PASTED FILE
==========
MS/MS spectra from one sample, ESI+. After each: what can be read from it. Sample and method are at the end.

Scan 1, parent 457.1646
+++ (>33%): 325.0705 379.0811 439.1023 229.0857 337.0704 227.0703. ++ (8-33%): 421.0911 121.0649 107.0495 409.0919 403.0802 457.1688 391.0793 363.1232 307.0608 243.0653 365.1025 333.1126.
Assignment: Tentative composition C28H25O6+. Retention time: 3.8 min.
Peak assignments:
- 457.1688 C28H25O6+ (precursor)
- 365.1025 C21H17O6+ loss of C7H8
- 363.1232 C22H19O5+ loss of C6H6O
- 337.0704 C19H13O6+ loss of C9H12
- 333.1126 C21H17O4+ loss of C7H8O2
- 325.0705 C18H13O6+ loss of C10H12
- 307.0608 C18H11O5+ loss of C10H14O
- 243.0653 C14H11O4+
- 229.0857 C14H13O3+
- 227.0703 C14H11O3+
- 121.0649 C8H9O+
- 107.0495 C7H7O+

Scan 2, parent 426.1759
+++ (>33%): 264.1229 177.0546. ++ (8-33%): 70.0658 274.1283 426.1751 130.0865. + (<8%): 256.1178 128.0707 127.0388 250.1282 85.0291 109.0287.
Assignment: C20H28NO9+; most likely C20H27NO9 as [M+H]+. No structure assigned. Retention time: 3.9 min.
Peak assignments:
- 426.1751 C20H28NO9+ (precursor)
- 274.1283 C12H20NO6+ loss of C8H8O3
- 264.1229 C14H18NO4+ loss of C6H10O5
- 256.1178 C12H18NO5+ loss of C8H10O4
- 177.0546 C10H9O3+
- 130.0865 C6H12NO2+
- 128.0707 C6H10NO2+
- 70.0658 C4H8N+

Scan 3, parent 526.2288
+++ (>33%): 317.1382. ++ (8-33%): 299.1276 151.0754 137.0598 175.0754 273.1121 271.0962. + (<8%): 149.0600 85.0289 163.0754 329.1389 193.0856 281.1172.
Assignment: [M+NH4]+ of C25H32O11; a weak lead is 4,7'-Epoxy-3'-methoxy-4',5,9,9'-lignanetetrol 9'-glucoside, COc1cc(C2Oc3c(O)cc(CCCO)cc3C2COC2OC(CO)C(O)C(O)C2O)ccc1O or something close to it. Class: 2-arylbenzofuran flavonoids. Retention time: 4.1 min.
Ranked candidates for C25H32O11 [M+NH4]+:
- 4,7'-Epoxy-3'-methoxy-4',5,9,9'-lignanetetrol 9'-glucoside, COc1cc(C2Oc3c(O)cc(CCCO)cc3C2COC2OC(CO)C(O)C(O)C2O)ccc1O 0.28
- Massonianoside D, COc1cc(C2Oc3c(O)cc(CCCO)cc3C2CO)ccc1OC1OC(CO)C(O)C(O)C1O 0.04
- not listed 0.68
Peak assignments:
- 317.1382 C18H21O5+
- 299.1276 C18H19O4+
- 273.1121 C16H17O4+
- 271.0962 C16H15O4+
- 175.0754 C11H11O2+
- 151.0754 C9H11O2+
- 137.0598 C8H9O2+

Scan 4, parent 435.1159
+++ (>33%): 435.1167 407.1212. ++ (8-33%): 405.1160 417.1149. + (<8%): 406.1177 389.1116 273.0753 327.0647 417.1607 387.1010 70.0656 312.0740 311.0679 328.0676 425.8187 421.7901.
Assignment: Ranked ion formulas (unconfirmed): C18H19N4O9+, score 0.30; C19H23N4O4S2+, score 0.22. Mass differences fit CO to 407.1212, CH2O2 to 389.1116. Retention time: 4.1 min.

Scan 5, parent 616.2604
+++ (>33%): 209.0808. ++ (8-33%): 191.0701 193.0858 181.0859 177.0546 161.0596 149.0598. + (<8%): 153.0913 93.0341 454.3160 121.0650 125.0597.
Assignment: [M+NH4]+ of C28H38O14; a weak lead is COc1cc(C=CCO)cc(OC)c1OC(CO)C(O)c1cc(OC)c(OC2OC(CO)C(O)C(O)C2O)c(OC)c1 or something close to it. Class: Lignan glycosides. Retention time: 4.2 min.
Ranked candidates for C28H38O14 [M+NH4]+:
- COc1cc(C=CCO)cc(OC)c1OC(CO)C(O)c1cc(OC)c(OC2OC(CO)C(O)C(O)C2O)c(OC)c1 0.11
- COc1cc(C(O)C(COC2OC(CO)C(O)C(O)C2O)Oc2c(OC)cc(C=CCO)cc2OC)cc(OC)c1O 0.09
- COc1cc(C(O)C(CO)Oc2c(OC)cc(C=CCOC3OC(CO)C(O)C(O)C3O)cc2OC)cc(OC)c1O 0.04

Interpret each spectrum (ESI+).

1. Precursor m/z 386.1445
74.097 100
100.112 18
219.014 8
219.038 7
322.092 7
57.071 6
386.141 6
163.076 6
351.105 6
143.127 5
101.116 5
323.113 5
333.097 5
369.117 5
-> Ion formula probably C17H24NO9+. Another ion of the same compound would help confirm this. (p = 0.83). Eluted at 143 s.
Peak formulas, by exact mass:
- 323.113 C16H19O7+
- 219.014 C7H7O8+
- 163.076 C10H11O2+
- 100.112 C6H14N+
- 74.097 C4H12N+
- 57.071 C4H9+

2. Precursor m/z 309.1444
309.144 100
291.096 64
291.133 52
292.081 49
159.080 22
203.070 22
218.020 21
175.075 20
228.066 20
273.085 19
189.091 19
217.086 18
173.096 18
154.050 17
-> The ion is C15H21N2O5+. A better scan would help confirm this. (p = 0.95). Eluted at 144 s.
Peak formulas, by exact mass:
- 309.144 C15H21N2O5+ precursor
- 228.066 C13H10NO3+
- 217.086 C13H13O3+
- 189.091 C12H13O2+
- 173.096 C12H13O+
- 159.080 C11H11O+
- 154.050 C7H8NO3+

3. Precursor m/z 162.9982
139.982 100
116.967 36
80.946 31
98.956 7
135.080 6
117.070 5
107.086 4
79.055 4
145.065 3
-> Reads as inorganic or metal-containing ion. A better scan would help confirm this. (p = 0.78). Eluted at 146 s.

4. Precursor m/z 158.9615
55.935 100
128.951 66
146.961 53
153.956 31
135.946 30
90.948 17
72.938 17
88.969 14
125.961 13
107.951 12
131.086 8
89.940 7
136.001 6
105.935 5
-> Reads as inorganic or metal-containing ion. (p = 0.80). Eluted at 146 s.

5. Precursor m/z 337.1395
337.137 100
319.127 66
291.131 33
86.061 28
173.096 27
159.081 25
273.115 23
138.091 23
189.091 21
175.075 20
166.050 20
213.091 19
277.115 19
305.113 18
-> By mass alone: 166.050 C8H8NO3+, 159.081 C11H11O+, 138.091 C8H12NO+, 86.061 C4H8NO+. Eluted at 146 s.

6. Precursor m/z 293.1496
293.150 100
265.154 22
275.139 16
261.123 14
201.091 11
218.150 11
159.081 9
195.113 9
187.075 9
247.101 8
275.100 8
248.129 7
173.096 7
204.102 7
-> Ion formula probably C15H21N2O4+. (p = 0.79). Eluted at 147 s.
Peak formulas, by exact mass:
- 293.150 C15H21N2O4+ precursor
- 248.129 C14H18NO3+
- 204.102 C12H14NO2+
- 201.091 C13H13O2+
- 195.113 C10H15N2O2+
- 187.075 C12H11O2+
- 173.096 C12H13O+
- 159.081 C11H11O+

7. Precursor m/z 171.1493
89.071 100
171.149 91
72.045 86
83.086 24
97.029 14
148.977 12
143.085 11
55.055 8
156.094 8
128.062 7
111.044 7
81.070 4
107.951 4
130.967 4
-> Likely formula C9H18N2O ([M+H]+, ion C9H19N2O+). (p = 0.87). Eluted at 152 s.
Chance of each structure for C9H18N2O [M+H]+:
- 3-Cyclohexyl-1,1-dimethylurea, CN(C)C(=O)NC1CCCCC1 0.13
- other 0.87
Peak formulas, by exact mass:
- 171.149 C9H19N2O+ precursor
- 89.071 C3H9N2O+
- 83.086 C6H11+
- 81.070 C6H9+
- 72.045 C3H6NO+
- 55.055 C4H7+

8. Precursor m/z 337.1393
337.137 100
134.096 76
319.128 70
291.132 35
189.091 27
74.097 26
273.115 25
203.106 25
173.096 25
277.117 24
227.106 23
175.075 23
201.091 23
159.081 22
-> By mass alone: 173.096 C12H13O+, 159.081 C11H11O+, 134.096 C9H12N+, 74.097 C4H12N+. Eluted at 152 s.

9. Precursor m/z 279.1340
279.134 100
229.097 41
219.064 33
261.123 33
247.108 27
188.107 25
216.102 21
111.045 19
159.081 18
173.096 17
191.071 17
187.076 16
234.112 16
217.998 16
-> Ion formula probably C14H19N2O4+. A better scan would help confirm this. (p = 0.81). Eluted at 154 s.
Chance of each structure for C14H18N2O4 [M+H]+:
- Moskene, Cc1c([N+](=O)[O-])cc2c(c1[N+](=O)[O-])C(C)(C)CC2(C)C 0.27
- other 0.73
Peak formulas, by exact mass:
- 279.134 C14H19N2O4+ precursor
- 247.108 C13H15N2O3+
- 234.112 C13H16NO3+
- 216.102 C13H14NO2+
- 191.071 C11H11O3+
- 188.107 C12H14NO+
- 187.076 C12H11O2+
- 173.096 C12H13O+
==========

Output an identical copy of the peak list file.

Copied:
MS/MS spectra from one sample, ESI+. After each: what can be read from it. Sample and method are at the end.

Scan 1, parent 457.1646
+++ (>33%): 325.0705 379.0811 439.1023 229.0857 337.0704 227.0703. ++ (8-33%): 421.0911 121.0649 107.0495 409.0919 403.0802 457.1688 391.0793 363.1232 307.0608 243.0653 365.1025 333.1126.
Assignment: Tentative composition C28H25O6+. Retention time: 3.8 min.
Peak assignments:
- 457.1688 C28H25O6+ (precursor)
- 365.1025 C21H17O6+ loss of C7H8
- 363.1232 C22H19O5+ loss of C6H6O
- 337.0704 C19H13O6+ loss of C9H12
- 333.1126 C21H17O4+ loss of C7H8O2
- 325.0705 C18H13O6+ loss of C10H12
- 307.0608 C18H11O5+ loss of C10H14O
- 243.0653 C14H11O4+
- 229.0857 C14H13O3+
- 227.0703 C14H11O3+
- 121.0649 C8H9O+
- 107.0495 C7H7O+

Scan 2, parent 426.1759
+++ (>33%): 264.1229 177.0546. ++ (8-33%): 70.0658 274.1283 426.1751 130.0865. + (<8%): 256.1178 128.0707 127.0388 250.1282 85.0291 109.0287.
Assignment: C20H28NO9+; most likely C20H27NO9 as [M+H]+. No structure assigned. Retention time: 3.9 min.
Peak assignments:
- 426.1751 C20H28NO9+ (precursor)
- 274.1283 C12H20NO6+ loss of C8H8O3
- 264.1229 C14H18NO4+ loss of C6H10O5
- 256.1178 C12H18NO5+ loss of C8H10O4
- 177.0546 C10H9O3+
- 130.0865 C6H12NO2+
- 128.0707 C6H10NO2+
- 70.0658 C4H8N+

Scan 3, parent 526.2288
+++ (>33%): 317.1382. ++ (8-33%): 299.1276 151.0754 137.0598 175.0754 273.1121 271.0962. + (<8%): 149.0600 85.0289 163.0754 329.1389 193.0856 281.1172.
Assignment: [M+NH4]+ of C25H32O11; a weak lead is 4,7'-Epoxy-3'-methoxy-4',5,9,9'-lignanetetrol 9'-glucoside, COc1cc(C2Oc3c(O)cc(CCCO)cc3C2COC2OC(CO)C(O)C(O)C2O)ccc1O or something close to it. Class: 2-arylbenzofuran flavonoids. Retention time: 4.1 min.
Ranked candidates for C25H32O11 [M+NH4]+:
- 4,7'-Epoxy-3'-methoxy-4',5,9,9'-lignanetetrol 9'-glucoside, COc1cc(C2Oc3c(O)cc(CCCO)cc3C2COC2OC(CO)C(O)C(O)C2O)ccc1O 0.28
- Massonianoside D, COc1cc(C2Oc3c(O)cc(CCCO)cc3C2CO)ccc1OC1OC(CO)C(O)C(O)C1O 0.04
- not listed 0.68
Peak assignments:
- 317.1382 C18H21O5+
- 299.1276 C18H19O4+
- 273.1121 C16H17O4+
- 271.0962 C16H15O4+
- 175.0754 C11H11O2+
- 151.0754 C9H11O2+
- 137.0598 C8H9O2+

Scan 4, parent 435.1159
+++ (>33%): 435.1167 407.1212. ++ (8-33%): 405.1160 417.1149. + (<8%): 406.1177 389.1116 273.0753 327.0647 417.1607 387.1010 70.0656 312.0740 311.0679 328.0676 425.8187 421.7901.
Assignment: Ranked ion formulas (unconfirmed): C18H19N4O9+, score 0.30; C19H23N4O4S2+, score 0.22. Mass differences fit CO to 407.1212, CH2O2 to 389.1116. Retention time: 4.1 min.

Scan 5, parent 616.2604
+++ (>33%): 209.0808. ++ (8-33%): 191.0701 193.0858 181.0859 177.0546 161.0596 149.0598. + (<8%): 153.0913 93.0341 454.3160 121.0650 125.0597.
Assignment: [M+NH4]+ of C28H38O14; a weak lead is COc1cc(C=CCO)cc(OC)c1OC(CO)C(O)c1cc(OC)c(OC2OC(CO)C(O)C(O)C2O)c(OC)c1 or something close to it. Class: Lignan glycosides. Retention time: 4.2 min.
Ranked candidates for C28H38O14 [M+NH4]+:
- COc1cc(C=CCO)cc(OC)c1OC(CO)C(O)c1cc(OC)c(OC2OC(CO)C(O)C(O)C2O)c(OC)c1 0.11
- COc1cc(C(O)C(COC2OC(CO)C(O)C(O)C2O)Oc2c(OC)cc(C=CCO)cc2OC)cc(OC)c1O 0.09
- COc1cc(C(O)C(CO)Oc2c(OC)cc(C=CCOC3OC(CO)C(O)C(O)C3O)cc2OC)cc(OC)c1O 0.04

Interpret each spectrum (ESI+).

1. Precursor m/z 386.1445
74.097 100
100.112 18
219.014 8
219.038 7
322.092 7
57.071 6
386.141 6
163.076 6
351.105 6
143.127 5
101.116 5
323.113 5
333.097 5
369.117 5
-> Ion formula probably C17H24NO9+. Another ion of the same compound would help confirm this. (p = 0.83). Eluted at 143 s.
Peak formulas, by exact mass:
- 323.113 C16H19O7+
- 219.014 C7H7O8+
- 163.076 C10H11O2+
- 100.112 C6H14N+
- 74.097 C4H12N+
- 57.071 C4H9+

2. Precursor m/z 309.1444
309.144 100
291.096 64
291.133 52
292.081 49
159.080 22
203.070 22
218.020 21
175.075 20
228.066 20
273.085 19
189.091 19
217.086 18
173.096 18
154.050 17
-> The ion is C15H21N2O5+. A better scan would help confirm this. (p = 0.95). Eluted at 144 s.
Peak formulas, by exact mass:
- 309.144 C15H21N2O5+ precursor
- 228.066 C13H10NO3+
- 217.086 C13H13O3+
- 189.091 C12H13O2+
- 173.096 C12H13O+
- 159.080 C11H11O+
- 154.050 C7H8NO3+

3. Precursor m/z 162.9982
139.982 100
116.967 36
80.946 31
98.956 7
135.080 6
117.070 5
107.086 4
79.055 4
145.065 3
-> Reads as inorganic or metal-containing ion. A better scan would help confirm this. (p = 0.78). Eluted at 146 s.

4. Precursor m/z 158.9615
55.935 100
128.951 66
146.961 53
153.956 31
135.946 30
90.948 17
72.938 17
88.969 14
125.961 13
107.951 12
131.086 8
89.940 7
136.001 6
105.935 5
-> Reads as inorganic or metal-containing ion. (p = 0.80). Eluted at 146 s.

5. Precursor m/z 337.1395
337.137 100
319.127 66
291.131 33
86.061 28
173.096 27
159.081 25
273.115 23
138.091 23
189.091 21
175.075 20
166.050 20
213.091 19
277.115 19
305.113 18
-> By mass alone: 166.050 C8H8NO3+, 159.081 C11H11O+, 138.091 C8H12NO+, 86.061 C4H8NO+. Eluted at 146 s.

6. Precursor m/z 293.1496
293.150 100
265.154 22
275.139 16
261.123 14
201.091 11
218.150 11
159.081 9
195.113 9
187.075 9
247.101 8
275.100 8
248.129 7
173.096 7
204.102 7
-> Ion formula probably C15H21N2O4+. (p = 0.79). Eluted at 147 s.
Peak formulas, by exact mass:
- 293.150 C15H21N2O4+ precursor
- 248.129 C14H18NO3+
- 204.102 C12H14NO2+
- 201.091 C13H13O2+
- 195.113 C10H15N2O2+
- 187.075 C12H11O2+
- 173.096 C12H13O+
- 159.081 C11H11O+

7. Precursor m/z 171.1493
89.071 100
171.149 91
72.045 86
83.086 24
97.029 14
148.977 12
143.085 11
55.055 8
156.094 8
128.062 7
111.044 7
81.070 4
107.951 4
130.967 4
-> Likely formula C9H18N2O ([M+H]+, ion C9H19N2O+). (p = 0.87). Eluted at 152 s.
Chance of each structure for C9H18N2O [M+H]+:
- 3-Cyclohexyl-1,1-dimethylurea, CN(C)C(=O)NC1CCCCC1 0.13
- other 0.87
Peak formulas, by exact mass:
- 171.149 C9H19N2O+ precursor
- 89.071 C3H9N2O+
- 83.086 C6H11+
- 81.070 C6H9+
- 72.045 C3H6NO+
- 55.055 C4H7+

8. Precursor m/z 337.1393
337.137 100
134.096 76
319.128 70
291.132 35
189.091 27
74.097 26
273.115 25
203.106 25
173.096 25
277.117 24
227.106 23
175.075 23
201.091 23
159.081 22
-> By mass alone: 173.096 C12H13O+, 159.081 C11H11O+, 134.096 C9H12N+, 74.097 C4H12N+. Eluted at 152 s.

9. Precursor m/z 279.1340
279.134 100
229.097 41
219.064 33
261.123 33
247.108 27
188.107 25
216.102 21
111.045 19
159.081 18
173.096 17
191.071 17
187.076 16
234.112 16
217.998 16
-> Ion formula probably C14H19N2O4+. A better scan would help confirm this. (p = 0.81). Eluted at 154 s.
Chance of each structure for C14H18N2O4 [M+H]+:
- Moskene, Cc1c([N+](=O)[O-])cc2c(c1[N+](=O)[O-])C(C)(C)CC2(C)C 0.27
- other 0.73
Peak formulas, by exact mass:
- 279.134 C14H19N2O4+ precursor
- 247.108 C13H15N2O3+
- 234.112 C13H16NO3+
- 216.102 C13H14NO2+
- 191.071 C11H11O3+
- 188.107 C12H14NO+
- 187.076 C12H11O2+
- 173.096 C12H13O+